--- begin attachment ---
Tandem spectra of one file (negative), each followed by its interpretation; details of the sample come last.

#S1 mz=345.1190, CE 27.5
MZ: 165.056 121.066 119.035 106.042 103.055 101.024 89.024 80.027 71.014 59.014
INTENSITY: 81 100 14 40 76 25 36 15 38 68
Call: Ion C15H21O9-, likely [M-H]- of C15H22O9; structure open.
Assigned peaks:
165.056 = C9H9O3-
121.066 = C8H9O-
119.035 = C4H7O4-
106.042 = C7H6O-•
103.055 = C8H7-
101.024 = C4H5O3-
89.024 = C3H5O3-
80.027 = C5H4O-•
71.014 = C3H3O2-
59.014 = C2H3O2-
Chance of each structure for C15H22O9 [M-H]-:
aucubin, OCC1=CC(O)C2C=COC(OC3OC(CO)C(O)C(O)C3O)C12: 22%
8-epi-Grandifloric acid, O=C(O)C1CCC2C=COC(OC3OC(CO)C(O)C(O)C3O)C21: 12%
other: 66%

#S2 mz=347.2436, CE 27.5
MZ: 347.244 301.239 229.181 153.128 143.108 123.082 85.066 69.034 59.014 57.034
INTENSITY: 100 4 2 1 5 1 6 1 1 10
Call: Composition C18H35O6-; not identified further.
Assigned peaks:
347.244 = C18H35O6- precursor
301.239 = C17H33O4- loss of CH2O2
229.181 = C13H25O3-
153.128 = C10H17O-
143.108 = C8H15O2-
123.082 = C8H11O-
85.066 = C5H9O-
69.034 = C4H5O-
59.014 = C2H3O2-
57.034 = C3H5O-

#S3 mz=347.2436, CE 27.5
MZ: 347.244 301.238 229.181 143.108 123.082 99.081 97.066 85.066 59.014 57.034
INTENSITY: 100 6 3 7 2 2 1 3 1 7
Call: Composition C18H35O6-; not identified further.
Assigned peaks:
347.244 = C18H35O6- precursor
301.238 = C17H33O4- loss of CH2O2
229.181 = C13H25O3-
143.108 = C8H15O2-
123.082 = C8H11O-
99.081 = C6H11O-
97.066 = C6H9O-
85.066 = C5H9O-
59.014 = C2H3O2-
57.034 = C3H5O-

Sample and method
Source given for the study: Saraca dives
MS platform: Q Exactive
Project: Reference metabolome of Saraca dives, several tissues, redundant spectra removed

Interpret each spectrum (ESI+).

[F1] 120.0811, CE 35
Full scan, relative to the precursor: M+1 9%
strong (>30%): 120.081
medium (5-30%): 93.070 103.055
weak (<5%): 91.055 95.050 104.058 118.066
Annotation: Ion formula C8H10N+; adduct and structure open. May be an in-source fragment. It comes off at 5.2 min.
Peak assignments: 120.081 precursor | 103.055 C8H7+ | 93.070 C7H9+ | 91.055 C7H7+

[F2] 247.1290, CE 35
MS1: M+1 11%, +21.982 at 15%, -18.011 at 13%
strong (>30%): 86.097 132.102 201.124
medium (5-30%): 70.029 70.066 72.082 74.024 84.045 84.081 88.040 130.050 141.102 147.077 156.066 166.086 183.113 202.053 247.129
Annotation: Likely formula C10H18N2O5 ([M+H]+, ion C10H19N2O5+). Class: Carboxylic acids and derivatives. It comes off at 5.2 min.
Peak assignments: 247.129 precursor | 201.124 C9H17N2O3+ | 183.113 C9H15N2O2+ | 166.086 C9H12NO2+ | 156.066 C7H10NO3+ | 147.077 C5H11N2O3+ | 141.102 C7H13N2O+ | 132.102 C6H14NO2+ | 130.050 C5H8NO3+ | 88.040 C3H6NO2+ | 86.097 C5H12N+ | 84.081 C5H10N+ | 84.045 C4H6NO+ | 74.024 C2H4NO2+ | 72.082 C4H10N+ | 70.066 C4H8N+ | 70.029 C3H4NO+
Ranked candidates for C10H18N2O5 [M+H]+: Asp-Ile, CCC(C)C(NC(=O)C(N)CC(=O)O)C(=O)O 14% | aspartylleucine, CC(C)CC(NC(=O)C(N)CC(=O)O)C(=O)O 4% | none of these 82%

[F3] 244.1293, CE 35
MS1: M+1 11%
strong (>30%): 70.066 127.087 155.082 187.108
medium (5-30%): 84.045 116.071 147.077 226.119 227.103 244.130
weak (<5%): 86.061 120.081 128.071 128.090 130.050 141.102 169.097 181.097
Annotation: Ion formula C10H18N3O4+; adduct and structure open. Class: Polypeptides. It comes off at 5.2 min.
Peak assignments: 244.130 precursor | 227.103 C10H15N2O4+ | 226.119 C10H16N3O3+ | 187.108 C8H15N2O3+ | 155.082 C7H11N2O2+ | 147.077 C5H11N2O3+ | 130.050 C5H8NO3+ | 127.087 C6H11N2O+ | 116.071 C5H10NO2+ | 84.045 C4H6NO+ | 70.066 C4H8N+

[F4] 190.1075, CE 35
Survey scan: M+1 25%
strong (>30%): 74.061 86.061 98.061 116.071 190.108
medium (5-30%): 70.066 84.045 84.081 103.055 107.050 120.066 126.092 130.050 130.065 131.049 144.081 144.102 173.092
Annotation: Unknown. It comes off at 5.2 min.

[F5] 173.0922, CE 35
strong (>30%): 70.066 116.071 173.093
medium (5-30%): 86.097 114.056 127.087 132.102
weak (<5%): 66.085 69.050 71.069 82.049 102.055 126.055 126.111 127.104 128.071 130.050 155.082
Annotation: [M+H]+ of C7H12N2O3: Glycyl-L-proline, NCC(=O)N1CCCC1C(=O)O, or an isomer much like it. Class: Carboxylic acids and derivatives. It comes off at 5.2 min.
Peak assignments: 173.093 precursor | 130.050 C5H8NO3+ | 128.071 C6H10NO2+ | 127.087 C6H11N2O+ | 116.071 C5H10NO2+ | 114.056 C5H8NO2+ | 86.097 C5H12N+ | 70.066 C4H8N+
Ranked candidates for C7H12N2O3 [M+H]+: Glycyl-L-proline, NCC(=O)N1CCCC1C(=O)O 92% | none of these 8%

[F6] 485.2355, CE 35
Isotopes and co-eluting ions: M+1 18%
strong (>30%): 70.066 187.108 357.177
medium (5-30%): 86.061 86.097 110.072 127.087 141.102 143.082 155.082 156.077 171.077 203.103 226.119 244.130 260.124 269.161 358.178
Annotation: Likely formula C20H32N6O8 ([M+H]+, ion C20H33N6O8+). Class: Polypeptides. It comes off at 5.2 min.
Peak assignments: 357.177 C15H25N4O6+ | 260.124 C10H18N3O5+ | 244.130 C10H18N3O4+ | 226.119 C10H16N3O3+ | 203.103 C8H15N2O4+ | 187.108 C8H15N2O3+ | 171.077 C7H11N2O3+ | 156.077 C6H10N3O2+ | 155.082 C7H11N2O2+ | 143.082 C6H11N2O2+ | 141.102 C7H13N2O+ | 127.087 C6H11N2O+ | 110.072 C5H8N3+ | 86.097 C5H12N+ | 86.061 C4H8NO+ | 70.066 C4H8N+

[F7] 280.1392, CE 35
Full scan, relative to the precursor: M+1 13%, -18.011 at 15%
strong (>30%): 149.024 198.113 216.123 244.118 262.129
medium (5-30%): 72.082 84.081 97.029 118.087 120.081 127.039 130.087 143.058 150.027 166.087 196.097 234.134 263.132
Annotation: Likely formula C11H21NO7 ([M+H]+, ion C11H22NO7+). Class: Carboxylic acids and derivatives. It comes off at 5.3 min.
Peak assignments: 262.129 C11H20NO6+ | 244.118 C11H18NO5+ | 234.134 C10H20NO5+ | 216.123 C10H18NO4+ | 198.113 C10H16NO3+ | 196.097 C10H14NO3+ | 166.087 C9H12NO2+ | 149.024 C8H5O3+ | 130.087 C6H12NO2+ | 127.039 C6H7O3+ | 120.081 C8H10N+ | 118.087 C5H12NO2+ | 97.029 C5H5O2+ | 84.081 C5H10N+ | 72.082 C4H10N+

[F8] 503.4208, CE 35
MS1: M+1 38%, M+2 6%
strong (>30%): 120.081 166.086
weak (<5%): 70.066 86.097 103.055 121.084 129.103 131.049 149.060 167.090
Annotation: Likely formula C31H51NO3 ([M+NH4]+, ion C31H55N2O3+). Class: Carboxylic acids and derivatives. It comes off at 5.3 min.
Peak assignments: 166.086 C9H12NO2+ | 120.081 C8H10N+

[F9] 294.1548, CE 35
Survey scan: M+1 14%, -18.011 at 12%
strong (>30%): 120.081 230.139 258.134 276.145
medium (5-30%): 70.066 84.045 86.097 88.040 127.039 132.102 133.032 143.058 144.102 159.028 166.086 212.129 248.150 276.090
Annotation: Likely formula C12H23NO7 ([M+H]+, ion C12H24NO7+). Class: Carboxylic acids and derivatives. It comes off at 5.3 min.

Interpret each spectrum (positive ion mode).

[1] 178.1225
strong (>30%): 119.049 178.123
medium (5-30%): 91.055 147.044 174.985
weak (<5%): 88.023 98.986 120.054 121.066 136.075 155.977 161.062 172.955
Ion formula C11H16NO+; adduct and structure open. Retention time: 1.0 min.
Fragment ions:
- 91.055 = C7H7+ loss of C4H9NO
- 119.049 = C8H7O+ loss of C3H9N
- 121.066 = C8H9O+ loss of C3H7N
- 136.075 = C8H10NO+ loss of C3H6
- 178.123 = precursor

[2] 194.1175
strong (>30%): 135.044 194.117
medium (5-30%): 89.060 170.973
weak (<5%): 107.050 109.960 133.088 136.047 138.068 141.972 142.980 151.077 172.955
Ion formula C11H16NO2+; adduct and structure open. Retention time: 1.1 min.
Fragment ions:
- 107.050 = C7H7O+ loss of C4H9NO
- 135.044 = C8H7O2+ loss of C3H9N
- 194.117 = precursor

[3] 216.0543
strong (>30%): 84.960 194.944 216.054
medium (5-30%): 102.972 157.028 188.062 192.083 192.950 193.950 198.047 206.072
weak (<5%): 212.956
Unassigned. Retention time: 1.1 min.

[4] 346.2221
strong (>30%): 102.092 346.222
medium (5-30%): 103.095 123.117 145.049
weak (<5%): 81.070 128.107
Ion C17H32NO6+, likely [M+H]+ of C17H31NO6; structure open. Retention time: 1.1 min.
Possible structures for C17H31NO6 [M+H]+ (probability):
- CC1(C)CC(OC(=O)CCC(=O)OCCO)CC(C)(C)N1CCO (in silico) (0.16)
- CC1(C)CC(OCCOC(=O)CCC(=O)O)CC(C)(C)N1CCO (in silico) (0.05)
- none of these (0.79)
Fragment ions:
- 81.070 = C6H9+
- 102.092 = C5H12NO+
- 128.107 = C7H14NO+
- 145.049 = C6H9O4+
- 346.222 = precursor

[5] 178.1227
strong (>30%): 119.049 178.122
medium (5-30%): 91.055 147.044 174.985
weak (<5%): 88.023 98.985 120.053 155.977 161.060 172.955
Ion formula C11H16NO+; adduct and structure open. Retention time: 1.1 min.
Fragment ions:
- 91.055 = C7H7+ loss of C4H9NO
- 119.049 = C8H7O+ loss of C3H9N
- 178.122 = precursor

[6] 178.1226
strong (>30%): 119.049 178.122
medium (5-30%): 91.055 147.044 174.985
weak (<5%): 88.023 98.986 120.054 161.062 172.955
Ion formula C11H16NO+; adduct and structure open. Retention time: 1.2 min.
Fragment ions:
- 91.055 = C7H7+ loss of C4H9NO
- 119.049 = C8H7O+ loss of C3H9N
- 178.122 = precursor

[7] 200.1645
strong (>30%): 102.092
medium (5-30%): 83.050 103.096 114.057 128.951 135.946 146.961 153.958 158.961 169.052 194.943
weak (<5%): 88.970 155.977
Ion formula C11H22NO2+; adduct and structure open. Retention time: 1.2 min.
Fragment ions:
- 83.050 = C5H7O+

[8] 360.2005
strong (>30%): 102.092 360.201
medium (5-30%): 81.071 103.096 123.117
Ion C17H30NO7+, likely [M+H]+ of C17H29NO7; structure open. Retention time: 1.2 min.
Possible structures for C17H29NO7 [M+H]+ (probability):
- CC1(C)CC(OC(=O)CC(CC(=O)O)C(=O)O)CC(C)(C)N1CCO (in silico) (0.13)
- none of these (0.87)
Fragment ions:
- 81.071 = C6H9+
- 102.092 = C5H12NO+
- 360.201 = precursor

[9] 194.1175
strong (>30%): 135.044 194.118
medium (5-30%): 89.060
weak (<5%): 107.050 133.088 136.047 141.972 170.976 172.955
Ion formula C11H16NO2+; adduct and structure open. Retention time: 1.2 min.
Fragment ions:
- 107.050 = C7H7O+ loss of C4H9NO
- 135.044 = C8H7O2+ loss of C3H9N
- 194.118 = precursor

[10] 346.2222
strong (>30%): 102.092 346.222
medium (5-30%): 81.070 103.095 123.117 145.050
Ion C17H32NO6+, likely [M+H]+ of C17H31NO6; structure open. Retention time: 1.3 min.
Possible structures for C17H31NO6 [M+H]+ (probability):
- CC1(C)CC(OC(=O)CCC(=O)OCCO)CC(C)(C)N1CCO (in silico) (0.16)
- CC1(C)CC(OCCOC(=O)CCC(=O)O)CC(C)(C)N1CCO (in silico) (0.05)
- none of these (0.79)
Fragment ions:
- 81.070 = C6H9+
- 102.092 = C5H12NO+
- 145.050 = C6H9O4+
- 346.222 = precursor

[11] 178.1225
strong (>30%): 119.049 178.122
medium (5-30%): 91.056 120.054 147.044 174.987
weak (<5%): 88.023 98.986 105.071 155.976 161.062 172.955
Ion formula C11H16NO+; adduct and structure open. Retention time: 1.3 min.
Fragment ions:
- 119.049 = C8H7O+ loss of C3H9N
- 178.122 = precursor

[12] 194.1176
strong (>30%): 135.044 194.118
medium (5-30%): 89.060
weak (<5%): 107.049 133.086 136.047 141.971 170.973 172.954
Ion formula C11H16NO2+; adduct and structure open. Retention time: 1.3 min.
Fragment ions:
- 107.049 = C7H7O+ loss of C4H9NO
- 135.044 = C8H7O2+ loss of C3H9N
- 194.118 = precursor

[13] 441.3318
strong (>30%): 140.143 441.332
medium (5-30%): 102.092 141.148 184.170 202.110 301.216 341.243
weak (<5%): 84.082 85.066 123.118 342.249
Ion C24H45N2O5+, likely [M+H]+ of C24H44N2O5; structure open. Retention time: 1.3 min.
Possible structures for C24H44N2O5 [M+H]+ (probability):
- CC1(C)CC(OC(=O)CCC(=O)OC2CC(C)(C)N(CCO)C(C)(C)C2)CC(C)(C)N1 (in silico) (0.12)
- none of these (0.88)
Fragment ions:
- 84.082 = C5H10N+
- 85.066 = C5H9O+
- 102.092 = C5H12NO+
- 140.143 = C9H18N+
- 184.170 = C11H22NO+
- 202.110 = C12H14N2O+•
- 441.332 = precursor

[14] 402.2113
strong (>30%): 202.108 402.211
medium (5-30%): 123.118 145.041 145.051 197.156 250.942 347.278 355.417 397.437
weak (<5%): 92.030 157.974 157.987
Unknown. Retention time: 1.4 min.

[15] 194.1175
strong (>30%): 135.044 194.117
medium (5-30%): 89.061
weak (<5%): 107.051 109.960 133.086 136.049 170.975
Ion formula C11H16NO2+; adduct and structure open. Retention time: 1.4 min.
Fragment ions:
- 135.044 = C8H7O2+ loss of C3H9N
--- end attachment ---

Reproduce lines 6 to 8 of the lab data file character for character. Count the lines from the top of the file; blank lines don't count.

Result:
Assigned peaks:
165.056 = C9H9O3-
121.066 = C8H9O-